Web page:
Creek near Goodwin Fire scar already flowing after minimal rain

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'We know just a little bit of rain really makes a big impact on us down here,' area resident Monty Soto said. (Source: 3TV/CBS 5) 'We know just a little bit of rain really makes a big impact on us down here,' area resident Monty Soto said. (Source: 3TV/CBS 5)

Residents in Mayer are seeing glimpses that their flooding fears could become a reality. A creek near several properties is already flowing high, after very little rain. 

[ORIGINAL STORY: Residents near Goodwin Fire burn area worry about flooding]

"We got a tenth of an inch of rain, and here the creek has gone as high as I've seen in 20 years," said Monty Soto, whose property butts up to Big Bug Creek. After the Goodwin Fire burned the nearby vegetation that usually slows rain runoff, Soto placed about 200 bags around his home. 

When we visited Soto last week, the creek was dry. 

"We know just a little bit of rain really makes a big impact on us down here," Soto said. "It's gone down close to 2 feet."

Central Avenue in Mayer was shut down because the creek water jumped the road. The water is carrying remnants of the Goodwin Fire.

[SPECIAL SECTION: Arizona wildfires]

"There's [sic] all kinds of debris, dirt, sand, silt, ash," Soto said.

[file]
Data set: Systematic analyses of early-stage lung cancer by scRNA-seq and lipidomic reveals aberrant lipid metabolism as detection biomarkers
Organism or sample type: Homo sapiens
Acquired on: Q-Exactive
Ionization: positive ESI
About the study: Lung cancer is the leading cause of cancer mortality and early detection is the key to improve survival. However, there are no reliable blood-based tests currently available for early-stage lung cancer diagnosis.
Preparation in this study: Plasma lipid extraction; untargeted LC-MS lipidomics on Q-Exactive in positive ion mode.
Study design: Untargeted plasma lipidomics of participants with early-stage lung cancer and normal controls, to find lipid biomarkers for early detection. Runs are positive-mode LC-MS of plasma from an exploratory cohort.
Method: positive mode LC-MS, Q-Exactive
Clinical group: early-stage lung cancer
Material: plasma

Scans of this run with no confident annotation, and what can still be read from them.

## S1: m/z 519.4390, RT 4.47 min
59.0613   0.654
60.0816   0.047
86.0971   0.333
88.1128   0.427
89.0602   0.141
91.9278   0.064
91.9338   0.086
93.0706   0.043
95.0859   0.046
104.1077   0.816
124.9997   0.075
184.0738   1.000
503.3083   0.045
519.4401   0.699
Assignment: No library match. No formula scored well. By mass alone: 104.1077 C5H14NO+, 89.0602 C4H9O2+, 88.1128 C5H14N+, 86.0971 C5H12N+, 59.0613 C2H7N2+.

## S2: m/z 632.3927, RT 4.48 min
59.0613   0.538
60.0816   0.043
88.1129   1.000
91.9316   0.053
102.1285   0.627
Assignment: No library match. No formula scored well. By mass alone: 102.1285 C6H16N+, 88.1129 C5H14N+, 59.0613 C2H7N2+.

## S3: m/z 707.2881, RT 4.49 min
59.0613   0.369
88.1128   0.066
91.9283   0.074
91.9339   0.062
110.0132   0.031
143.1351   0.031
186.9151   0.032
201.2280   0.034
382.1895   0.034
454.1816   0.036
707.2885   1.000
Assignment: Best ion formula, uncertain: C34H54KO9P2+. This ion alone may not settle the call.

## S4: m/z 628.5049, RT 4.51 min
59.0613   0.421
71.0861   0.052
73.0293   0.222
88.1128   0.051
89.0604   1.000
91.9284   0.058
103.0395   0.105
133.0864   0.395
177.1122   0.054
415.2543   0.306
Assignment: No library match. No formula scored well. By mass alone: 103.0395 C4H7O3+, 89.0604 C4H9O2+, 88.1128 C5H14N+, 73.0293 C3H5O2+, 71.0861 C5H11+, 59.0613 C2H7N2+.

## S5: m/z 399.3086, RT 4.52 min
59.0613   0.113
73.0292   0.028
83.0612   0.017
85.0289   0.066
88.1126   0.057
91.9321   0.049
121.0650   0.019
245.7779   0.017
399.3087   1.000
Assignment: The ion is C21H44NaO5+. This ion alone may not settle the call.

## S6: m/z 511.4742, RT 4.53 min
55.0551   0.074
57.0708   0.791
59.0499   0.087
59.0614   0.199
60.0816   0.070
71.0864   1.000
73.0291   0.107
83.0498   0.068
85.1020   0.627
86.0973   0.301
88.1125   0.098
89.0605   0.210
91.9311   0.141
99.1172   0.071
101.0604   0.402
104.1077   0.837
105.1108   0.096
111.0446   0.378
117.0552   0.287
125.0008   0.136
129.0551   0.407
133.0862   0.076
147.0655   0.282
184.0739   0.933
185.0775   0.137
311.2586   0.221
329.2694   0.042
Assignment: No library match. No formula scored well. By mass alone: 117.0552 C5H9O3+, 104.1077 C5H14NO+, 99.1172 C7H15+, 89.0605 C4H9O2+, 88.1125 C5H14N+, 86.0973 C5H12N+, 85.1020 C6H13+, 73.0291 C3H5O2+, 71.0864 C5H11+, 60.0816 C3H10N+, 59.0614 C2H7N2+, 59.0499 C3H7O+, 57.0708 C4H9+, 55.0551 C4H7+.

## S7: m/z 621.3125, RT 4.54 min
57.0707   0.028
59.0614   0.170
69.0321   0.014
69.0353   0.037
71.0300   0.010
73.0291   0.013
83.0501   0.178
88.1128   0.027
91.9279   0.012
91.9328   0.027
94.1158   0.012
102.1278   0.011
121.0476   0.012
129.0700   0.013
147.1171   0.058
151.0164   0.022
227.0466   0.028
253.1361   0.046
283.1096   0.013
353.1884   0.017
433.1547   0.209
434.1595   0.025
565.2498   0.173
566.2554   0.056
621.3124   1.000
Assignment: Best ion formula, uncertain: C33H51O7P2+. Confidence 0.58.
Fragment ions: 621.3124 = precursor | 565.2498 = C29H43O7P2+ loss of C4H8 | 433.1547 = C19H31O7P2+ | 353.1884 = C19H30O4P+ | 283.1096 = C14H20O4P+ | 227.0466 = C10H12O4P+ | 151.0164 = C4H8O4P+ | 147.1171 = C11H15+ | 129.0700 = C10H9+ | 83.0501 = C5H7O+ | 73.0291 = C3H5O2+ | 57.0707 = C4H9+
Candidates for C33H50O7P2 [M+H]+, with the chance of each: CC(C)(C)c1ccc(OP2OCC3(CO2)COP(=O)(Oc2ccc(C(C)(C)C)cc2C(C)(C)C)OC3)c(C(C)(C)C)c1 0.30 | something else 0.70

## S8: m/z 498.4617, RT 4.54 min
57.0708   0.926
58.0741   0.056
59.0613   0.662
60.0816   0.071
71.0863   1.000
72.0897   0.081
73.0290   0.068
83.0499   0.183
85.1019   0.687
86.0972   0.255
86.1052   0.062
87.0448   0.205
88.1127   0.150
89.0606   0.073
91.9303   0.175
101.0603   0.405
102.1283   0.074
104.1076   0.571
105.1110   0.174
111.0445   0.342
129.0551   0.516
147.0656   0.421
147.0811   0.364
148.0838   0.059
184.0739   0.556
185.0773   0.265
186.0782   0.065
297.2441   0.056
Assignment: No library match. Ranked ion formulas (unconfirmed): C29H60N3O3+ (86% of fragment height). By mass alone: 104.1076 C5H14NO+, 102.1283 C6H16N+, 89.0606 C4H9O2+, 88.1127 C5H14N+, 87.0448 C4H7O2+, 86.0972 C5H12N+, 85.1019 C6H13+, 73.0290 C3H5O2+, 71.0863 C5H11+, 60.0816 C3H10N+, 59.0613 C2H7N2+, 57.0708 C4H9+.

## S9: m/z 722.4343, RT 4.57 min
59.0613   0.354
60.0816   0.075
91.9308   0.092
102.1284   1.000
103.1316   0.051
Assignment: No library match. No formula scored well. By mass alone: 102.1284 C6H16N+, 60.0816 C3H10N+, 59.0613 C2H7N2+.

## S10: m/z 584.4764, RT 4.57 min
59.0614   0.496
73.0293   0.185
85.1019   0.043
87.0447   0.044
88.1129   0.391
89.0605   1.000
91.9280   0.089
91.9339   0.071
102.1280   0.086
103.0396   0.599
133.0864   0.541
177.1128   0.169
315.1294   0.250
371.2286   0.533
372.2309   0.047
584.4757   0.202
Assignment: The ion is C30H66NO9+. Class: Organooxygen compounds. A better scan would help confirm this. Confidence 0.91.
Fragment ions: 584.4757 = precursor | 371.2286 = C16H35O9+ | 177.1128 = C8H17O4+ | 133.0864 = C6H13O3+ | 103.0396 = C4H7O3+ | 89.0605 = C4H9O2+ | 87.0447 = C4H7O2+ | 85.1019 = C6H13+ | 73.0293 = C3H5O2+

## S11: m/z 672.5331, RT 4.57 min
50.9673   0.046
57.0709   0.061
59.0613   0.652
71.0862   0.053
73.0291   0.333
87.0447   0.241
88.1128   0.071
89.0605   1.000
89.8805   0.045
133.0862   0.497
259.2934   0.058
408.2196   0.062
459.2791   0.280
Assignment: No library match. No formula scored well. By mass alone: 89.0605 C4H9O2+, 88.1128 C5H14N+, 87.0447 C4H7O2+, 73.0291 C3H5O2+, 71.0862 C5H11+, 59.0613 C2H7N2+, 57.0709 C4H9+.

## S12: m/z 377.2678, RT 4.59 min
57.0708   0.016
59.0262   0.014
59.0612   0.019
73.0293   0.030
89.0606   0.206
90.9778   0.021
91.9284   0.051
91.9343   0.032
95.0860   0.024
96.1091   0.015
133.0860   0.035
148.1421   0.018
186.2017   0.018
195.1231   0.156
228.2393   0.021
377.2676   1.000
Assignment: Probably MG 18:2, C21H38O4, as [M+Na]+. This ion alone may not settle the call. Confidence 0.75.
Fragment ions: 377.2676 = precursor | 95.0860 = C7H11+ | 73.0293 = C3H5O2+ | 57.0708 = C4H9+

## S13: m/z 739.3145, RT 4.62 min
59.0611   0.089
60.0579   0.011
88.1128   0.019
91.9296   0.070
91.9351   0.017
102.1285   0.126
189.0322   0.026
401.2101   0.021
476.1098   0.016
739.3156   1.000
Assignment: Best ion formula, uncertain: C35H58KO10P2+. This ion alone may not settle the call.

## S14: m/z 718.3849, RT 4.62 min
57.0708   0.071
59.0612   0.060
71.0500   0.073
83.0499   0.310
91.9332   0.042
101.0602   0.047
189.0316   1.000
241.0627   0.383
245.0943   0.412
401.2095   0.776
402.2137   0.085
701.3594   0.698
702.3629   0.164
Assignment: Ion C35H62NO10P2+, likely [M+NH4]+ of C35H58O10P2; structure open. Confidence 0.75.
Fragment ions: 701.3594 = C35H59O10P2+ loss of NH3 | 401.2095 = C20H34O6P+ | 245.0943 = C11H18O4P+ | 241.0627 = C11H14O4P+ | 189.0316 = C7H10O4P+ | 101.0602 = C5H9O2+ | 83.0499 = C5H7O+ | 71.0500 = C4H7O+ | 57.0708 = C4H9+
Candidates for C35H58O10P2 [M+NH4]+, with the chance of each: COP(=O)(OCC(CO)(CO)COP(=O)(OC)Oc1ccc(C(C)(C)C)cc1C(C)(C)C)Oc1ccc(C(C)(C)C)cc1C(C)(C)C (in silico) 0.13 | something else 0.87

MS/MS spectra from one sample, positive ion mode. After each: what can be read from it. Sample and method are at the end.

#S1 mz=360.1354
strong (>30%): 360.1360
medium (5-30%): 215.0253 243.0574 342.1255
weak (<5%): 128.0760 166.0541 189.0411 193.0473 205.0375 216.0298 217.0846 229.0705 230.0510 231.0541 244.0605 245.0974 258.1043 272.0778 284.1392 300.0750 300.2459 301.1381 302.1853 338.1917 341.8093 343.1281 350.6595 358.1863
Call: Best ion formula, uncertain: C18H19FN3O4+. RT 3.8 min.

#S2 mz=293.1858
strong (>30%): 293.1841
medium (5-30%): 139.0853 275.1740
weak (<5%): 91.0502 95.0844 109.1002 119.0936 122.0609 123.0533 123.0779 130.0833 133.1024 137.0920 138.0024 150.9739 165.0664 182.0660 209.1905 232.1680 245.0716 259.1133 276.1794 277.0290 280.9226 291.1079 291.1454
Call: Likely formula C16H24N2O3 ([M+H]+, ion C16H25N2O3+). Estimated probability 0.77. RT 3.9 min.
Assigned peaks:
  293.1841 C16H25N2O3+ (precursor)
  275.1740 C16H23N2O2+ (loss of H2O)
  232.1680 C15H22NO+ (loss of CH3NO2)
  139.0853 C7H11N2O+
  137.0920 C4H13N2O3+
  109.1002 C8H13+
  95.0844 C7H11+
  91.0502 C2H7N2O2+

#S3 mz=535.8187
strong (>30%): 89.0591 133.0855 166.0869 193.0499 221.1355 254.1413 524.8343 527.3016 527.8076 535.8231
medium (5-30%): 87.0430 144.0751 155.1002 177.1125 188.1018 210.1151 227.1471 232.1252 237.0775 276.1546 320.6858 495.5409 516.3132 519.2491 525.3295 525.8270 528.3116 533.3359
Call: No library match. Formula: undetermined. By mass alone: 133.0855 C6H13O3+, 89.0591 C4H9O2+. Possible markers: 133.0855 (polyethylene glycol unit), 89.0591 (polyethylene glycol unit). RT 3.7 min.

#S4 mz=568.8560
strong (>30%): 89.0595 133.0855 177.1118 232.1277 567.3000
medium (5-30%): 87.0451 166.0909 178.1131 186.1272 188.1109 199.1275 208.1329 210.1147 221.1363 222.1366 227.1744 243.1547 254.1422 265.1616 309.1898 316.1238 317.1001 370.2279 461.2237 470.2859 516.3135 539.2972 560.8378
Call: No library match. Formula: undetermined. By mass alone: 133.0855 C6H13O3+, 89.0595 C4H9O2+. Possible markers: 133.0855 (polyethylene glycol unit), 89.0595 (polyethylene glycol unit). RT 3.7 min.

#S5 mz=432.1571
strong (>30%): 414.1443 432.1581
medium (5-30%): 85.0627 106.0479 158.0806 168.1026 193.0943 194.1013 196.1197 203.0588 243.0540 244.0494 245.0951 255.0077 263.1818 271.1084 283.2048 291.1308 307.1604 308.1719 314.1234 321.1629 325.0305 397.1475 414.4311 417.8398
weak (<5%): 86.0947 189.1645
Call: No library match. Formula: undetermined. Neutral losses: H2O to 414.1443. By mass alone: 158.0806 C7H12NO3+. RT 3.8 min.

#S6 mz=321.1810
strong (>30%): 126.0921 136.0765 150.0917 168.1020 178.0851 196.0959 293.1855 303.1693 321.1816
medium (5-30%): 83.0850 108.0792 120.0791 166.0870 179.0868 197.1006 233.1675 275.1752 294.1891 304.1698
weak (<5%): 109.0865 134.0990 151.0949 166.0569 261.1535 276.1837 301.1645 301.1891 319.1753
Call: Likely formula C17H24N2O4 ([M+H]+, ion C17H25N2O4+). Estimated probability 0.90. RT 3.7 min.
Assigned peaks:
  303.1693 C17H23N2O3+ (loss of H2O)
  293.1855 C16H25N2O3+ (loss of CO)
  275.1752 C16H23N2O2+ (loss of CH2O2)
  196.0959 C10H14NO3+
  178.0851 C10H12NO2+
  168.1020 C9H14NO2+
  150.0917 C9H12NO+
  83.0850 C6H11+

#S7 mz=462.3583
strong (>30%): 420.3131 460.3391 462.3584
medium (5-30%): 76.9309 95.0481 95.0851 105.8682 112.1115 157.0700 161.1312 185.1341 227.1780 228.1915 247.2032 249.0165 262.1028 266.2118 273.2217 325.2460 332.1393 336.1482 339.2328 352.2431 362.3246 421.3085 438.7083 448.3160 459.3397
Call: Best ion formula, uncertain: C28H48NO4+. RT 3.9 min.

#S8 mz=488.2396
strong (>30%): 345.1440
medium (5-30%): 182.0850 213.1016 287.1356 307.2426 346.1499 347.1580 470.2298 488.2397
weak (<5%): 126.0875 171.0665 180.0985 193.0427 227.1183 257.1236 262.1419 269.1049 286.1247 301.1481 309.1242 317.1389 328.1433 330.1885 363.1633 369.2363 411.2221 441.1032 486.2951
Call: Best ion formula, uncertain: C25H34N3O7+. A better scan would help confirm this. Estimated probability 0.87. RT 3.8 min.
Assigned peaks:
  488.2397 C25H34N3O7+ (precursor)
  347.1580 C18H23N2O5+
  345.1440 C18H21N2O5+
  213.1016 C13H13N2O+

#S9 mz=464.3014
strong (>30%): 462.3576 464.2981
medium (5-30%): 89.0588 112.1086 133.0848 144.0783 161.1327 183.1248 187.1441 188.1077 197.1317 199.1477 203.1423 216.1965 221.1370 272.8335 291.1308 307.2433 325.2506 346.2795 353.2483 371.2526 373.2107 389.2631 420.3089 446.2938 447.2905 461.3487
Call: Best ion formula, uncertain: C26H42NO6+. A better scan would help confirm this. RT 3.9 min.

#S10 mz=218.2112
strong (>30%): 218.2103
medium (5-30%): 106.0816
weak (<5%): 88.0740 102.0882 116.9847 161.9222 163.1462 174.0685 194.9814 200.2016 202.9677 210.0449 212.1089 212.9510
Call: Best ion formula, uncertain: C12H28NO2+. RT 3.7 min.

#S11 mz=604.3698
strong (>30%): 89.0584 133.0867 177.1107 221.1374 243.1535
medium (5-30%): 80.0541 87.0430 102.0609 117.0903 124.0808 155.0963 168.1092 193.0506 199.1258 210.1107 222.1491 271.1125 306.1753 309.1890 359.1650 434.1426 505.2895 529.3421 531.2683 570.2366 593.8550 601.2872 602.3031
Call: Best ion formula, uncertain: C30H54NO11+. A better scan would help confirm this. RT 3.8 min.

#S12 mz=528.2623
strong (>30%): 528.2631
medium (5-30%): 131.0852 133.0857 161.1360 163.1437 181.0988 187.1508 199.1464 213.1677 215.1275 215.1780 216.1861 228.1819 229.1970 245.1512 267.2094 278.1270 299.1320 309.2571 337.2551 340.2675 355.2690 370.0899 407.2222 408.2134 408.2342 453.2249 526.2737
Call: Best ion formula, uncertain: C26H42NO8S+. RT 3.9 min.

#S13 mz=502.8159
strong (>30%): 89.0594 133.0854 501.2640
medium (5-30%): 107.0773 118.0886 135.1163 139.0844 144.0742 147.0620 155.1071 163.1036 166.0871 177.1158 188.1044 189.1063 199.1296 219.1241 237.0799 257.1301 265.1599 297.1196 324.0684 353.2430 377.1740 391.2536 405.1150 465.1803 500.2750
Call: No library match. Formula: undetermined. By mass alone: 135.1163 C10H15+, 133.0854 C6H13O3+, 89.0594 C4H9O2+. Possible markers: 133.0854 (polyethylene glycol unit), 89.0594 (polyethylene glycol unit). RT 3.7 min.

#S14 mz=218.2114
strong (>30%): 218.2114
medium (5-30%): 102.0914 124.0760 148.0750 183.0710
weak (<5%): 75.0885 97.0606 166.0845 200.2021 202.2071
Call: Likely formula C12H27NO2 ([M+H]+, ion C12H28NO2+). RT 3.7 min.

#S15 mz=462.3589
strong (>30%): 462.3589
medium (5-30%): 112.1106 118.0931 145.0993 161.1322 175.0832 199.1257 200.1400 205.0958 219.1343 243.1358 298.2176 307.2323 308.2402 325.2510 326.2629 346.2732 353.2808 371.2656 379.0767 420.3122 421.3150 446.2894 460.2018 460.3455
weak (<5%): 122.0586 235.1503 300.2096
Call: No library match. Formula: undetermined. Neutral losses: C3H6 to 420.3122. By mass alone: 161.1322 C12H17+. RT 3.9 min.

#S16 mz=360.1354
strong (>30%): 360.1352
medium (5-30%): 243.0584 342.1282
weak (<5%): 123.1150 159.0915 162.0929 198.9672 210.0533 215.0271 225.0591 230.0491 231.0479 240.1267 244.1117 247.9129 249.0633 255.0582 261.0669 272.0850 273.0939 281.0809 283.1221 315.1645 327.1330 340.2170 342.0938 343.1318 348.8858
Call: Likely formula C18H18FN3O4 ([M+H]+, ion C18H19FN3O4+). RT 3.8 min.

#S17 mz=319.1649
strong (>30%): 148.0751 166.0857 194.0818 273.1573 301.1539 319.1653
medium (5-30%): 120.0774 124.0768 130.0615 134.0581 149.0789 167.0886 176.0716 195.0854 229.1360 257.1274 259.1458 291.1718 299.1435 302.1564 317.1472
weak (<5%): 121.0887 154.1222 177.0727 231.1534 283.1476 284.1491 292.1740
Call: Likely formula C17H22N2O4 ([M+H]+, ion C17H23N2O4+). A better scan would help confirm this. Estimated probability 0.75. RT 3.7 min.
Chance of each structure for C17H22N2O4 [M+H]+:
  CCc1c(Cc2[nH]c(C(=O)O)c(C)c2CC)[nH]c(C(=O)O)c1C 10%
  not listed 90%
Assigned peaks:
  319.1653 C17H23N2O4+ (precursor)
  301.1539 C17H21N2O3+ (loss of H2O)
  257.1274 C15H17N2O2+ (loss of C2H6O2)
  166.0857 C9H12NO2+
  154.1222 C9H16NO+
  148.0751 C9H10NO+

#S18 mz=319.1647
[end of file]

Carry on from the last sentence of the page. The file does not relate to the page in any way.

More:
"The weather report I've seen shows a 60 percent chance of rain every day next week," said Yavapai County Supervisor David McAtee. He said people should be getting sandbags and clearing their culverts.

"It's that continual rain, the ground can absorb a certain amount of water, but when it rains every day, that’s when we start to see some real flooding issues," McAtee said. He said first responders will be on standby, and they have new water flow gauges to alert them of alarming levels. 

"I just hope all the pathways for the water stay clear and that it keeps on moving," Soto said.

[RESOURCE: Yavapai County Flood Control District:]

[FEMA FACT SHEET: Flood after the fire]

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Lindsey ReiserLindsey Reiser is a Scottsdale native and an award-winning multimedia journalist.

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Lindsey Reiser

Lindsey returned to the Valley in 2010 after covering border and immigration issues in El Paso, TX. While in El Paso she investigated public corruption, uncovered poor business practices, and routinely reported on the violence across the border.

Lindsey feels honored to have several awards under her belt, including a Society of Professional Journalists Mark of Excellence Award, Hearst Journalist Award, and several National Broadcast Education Association Awards.

Lindsey is a graduate of the Walter Cronkite School of Journalism and Mass Communication at Arizona State University, and she currently serves as a mentor to journalism students. She studied for a semester in Alicante, Spain and also earned a degree in Spanish at ASU.

She is proud to serve as a member of United Blood Services’ Community Leadership Council, a volunteer advisory board for the UBS of Arizona.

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